Sure it is not the prettiest way of doing things, but it simply a matter of getting the correct examples.
I have used the following code to get "stuff" out of a get lists query.
public static XmlNodeList XpathQuery(XmlNode xmlToQuery, string xPathQuery)
XmlDocument doc = new XmlDocument();
XmlNamespaceManager mg = new XmlNamespaceManager(doc.NameTable);
return doc.SelectNodes(xPathQuery, mg);
Calling it using
XmlNode items = lists.GetListItems(listName, string.Empty, listQuery, listViewFields, string.Empty, listQueryOptions, g.ToString());
foreach (XmlNode listItem in SPCollection.XpathQuery(items, "//sp:listitems/rs:data/z:row"))
XmlAttribute id = listItem.Attributes["ows_Id"];
if (id != null)
pageId = id.Value;
The example does not do a whole lot, but hopefully it gives you an idea of how to go about getting the data out.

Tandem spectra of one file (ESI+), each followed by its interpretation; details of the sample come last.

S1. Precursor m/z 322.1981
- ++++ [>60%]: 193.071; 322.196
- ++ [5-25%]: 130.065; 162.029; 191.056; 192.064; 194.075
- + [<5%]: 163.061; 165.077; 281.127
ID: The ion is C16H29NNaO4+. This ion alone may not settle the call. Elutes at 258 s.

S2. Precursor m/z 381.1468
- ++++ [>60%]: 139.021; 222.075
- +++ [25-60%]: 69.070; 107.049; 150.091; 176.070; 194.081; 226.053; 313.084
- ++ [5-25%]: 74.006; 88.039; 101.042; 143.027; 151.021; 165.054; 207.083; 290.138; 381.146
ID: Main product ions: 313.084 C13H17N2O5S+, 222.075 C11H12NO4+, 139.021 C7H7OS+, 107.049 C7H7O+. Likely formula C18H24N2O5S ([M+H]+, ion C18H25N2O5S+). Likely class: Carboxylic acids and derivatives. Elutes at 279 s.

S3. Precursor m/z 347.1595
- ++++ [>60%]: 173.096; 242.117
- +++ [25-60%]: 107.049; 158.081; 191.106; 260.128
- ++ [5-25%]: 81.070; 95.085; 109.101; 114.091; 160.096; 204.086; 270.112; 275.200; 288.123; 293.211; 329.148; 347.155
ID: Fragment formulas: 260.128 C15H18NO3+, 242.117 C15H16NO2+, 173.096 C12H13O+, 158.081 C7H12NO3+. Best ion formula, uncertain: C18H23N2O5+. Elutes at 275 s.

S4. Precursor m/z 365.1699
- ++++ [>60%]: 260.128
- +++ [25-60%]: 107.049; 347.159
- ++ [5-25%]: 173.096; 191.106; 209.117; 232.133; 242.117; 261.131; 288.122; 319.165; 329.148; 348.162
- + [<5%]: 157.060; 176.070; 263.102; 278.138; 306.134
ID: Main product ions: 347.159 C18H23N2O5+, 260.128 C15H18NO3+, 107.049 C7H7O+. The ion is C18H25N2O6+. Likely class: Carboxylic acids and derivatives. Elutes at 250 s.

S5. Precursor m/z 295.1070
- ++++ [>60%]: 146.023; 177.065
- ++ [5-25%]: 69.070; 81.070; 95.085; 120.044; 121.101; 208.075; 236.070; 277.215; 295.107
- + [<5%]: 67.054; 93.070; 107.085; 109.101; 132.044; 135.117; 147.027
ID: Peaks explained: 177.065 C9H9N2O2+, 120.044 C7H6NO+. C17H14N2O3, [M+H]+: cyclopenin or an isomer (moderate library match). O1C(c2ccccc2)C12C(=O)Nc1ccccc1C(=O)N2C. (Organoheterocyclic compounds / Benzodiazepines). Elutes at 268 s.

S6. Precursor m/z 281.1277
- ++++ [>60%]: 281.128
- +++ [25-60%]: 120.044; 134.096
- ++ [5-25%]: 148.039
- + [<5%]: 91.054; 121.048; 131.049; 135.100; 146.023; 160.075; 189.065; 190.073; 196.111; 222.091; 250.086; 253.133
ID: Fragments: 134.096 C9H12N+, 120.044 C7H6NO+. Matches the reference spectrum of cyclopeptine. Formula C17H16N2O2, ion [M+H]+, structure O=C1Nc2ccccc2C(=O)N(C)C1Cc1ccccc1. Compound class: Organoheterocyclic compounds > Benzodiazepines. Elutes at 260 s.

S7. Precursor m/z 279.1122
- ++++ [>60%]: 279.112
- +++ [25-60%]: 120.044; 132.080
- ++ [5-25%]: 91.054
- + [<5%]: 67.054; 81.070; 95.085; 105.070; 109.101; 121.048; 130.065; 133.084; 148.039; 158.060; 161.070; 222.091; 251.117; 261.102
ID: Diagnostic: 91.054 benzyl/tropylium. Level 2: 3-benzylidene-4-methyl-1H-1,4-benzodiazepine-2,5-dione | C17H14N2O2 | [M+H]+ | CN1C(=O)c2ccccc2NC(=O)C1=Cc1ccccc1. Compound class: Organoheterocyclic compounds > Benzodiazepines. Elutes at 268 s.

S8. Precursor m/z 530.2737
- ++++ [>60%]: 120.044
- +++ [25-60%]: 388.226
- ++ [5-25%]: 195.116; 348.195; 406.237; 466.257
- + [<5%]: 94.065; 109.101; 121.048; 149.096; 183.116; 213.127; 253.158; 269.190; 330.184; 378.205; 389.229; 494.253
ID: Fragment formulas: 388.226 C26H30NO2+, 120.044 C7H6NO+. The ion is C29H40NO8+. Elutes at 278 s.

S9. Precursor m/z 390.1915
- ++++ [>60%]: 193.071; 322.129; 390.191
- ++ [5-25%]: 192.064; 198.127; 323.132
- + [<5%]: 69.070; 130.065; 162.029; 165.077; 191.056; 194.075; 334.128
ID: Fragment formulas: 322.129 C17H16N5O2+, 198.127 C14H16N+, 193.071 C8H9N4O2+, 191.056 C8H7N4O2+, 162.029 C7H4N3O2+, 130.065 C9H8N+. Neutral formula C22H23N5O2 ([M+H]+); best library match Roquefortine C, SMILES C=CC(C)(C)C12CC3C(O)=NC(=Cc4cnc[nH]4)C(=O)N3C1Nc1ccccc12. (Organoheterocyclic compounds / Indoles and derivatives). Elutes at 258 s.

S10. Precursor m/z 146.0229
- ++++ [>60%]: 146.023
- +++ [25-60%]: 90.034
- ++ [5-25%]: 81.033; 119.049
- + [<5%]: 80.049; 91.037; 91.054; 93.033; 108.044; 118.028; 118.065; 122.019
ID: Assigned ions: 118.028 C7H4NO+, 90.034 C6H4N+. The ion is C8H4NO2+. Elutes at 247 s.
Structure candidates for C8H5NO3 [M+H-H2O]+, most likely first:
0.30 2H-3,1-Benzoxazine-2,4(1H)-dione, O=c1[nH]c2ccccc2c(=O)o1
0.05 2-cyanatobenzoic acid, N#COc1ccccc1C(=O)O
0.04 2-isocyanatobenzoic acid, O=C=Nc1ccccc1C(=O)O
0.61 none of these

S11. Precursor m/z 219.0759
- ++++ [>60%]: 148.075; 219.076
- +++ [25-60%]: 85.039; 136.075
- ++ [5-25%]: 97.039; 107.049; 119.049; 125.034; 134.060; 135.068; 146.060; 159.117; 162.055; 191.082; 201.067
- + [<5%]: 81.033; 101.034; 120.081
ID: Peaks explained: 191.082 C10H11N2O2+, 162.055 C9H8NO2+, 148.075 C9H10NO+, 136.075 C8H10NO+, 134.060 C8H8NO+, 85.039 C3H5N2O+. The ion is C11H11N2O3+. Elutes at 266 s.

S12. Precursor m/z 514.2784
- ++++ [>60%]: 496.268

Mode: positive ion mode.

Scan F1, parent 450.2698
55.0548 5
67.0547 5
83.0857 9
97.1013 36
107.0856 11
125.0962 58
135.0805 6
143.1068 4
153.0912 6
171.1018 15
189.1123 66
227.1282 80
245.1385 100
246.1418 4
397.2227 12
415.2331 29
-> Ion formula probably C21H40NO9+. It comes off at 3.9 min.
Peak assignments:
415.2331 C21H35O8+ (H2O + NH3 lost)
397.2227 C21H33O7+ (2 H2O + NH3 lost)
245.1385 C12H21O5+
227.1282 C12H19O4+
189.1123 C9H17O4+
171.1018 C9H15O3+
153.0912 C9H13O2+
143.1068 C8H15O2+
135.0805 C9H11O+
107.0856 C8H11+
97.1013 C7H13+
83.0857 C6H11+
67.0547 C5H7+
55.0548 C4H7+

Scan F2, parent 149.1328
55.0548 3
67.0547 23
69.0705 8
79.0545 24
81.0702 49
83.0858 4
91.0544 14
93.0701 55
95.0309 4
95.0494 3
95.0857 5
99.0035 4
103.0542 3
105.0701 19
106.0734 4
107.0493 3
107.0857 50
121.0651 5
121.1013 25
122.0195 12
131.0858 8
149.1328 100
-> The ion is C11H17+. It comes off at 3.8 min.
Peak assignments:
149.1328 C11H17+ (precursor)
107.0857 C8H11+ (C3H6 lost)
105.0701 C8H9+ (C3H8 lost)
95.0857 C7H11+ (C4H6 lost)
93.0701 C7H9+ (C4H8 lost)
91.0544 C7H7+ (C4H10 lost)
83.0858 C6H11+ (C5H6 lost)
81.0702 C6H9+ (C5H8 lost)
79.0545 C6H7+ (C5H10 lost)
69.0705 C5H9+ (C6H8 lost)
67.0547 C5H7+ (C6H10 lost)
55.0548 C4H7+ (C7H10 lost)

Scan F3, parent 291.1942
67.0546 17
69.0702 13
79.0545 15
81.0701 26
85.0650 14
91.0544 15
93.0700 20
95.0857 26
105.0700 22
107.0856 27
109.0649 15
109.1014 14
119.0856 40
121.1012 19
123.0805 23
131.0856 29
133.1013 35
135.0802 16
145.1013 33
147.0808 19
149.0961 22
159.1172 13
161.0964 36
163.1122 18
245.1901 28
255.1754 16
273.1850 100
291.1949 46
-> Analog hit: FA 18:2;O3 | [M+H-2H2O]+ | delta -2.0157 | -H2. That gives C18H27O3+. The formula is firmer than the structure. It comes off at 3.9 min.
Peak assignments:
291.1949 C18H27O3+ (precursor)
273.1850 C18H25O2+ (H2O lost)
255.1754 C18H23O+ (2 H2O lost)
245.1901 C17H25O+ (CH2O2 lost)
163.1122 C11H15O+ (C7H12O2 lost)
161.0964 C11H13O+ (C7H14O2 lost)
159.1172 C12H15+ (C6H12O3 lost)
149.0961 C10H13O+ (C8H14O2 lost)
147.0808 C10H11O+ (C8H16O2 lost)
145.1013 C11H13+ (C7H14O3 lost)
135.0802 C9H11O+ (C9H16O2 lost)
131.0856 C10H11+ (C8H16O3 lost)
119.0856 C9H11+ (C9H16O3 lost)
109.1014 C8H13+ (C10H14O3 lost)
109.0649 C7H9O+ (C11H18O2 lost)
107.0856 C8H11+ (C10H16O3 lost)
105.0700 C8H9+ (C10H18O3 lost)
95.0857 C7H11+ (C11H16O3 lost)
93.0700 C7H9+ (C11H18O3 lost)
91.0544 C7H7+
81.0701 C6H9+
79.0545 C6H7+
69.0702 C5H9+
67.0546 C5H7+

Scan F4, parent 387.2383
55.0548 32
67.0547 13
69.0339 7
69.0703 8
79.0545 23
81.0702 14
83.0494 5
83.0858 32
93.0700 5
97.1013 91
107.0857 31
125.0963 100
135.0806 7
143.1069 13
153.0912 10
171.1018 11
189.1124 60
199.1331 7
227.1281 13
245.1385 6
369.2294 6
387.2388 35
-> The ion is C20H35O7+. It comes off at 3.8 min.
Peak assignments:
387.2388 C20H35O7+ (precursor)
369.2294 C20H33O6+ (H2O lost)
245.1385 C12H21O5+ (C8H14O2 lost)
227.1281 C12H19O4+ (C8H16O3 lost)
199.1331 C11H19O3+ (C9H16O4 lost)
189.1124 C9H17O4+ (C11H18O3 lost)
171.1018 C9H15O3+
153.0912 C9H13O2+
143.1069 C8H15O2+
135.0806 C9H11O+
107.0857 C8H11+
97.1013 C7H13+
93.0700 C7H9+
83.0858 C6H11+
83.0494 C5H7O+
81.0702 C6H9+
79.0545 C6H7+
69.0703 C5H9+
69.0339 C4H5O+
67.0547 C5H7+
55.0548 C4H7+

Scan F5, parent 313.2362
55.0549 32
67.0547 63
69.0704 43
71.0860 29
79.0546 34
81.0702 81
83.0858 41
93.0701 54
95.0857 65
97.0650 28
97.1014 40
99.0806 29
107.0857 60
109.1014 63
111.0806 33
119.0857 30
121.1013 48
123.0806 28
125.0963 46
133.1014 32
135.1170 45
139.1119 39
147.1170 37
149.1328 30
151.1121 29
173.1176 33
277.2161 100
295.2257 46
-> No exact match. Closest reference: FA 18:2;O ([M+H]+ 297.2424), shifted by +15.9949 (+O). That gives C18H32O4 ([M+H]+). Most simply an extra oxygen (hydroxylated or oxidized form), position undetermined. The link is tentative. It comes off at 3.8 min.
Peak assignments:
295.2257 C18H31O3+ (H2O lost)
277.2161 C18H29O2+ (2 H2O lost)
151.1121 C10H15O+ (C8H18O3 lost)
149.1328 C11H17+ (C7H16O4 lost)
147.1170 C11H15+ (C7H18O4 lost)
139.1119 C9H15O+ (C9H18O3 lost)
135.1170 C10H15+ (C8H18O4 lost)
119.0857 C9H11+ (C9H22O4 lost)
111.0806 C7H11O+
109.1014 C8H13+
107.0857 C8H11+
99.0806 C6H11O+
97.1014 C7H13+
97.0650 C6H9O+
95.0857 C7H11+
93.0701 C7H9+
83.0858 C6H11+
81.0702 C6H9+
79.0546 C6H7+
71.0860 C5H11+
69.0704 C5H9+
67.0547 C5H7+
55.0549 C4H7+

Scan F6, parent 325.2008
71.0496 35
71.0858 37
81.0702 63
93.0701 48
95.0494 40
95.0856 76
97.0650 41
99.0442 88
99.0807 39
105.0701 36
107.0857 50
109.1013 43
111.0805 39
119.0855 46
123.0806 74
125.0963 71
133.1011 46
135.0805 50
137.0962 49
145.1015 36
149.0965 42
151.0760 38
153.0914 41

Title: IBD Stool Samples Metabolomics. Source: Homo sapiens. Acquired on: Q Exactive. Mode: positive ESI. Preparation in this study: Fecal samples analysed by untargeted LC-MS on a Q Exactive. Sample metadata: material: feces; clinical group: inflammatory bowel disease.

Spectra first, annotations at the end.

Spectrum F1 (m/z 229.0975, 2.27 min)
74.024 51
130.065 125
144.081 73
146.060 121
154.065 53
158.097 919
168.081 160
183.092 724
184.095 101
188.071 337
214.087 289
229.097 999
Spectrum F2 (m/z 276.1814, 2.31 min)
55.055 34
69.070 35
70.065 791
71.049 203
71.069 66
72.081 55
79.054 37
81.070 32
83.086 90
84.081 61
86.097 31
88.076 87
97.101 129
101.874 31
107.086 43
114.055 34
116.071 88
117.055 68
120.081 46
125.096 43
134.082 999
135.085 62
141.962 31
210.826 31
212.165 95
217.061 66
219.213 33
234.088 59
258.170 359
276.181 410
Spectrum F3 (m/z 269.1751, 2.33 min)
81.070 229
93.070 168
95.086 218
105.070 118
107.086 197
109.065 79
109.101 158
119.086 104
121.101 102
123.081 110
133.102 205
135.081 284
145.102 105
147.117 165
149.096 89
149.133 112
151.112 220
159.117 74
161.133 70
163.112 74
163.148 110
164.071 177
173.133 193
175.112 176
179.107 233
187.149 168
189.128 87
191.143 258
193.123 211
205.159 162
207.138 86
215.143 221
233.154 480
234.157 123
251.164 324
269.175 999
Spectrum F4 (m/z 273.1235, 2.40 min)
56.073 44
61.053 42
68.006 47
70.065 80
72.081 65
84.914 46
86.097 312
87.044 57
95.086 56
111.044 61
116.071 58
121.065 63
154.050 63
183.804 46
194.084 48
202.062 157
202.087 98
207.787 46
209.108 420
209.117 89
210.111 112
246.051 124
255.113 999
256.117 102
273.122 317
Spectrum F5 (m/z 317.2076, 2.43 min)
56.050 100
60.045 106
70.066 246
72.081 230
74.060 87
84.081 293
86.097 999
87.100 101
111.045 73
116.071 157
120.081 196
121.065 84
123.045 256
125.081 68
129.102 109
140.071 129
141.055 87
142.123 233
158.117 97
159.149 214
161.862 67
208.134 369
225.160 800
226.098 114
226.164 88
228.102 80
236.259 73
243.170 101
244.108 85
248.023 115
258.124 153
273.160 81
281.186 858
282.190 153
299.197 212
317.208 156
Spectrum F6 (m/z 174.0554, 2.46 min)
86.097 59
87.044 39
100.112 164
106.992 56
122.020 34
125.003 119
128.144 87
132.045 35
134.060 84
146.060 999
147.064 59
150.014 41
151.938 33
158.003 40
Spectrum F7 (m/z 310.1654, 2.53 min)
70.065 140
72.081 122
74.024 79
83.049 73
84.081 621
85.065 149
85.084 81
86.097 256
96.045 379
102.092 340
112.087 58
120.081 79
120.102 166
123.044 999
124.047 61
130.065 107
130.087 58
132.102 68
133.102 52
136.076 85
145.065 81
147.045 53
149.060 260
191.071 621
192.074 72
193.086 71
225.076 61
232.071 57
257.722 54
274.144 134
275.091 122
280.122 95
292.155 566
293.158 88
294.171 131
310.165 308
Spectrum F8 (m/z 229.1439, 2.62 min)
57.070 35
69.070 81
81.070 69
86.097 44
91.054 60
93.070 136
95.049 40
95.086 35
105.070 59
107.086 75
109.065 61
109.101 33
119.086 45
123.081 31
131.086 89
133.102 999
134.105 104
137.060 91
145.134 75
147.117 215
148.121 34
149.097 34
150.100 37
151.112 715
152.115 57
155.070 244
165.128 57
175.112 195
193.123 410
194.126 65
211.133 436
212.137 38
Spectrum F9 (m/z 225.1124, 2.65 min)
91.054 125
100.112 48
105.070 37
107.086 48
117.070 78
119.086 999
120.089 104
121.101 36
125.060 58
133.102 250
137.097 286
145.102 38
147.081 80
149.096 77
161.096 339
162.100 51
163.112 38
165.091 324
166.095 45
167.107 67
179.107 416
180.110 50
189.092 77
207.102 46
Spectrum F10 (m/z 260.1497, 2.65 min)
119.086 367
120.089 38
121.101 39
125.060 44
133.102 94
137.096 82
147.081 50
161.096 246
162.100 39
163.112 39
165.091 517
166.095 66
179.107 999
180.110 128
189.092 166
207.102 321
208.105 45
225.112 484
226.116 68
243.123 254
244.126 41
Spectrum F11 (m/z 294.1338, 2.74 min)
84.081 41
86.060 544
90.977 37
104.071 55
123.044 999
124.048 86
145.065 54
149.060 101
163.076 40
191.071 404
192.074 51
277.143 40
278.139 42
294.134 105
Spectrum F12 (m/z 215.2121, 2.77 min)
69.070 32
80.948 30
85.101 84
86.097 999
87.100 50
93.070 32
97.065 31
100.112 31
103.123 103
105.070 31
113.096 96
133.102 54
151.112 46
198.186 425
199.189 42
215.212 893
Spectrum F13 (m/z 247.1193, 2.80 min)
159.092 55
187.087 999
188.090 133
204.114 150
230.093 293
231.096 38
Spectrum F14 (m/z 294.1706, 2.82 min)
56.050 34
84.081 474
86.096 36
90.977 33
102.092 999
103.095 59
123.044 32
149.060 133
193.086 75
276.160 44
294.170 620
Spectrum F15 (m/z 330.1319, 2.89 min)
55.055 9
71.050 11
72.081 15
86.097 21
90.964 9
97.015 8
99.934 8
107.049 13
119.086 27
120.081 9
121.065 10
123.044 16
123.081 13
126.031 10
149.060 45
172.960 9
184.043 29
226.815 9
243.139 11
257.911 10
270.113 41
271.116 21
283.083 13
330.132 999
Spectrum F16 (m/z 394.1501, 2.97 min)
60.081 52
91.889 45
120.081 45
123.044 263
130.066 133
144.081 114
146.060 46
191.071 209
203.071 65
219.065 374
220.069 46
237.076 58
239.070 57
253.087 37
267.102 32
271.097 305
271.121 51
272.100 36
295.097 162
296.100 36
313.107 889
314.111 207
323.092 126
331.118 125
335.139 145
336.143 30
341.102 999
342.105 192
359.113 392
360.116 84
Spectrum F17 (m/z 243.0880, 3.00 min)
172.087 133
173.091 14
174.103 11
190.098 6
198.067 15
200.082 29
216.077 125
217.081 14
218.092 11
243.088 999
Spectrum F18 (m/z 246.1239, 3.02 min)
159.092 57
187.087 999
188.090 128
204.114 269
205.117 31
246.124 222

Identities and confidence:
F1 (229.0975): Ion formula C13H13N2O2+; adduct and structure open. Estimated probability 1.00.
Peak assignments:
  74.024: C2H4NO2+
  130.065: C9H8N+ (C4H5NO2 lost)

Yes I intensly dislike the whole namespace issue with XPathQueries, but what are you gonna do.
I am just not that interested in re-writing the SharePoint web services, especially as testing and releasing in our environment is weeks worth of effort in and of itself. Sometimes though, there is no option. E.g. if you want to access the custom property bag of an SPWeb or create a SiteCollection using a specific Site Template and content database (or any of the other million things that are not implemented in the web services). However, for simple list access, the webservices seem fine.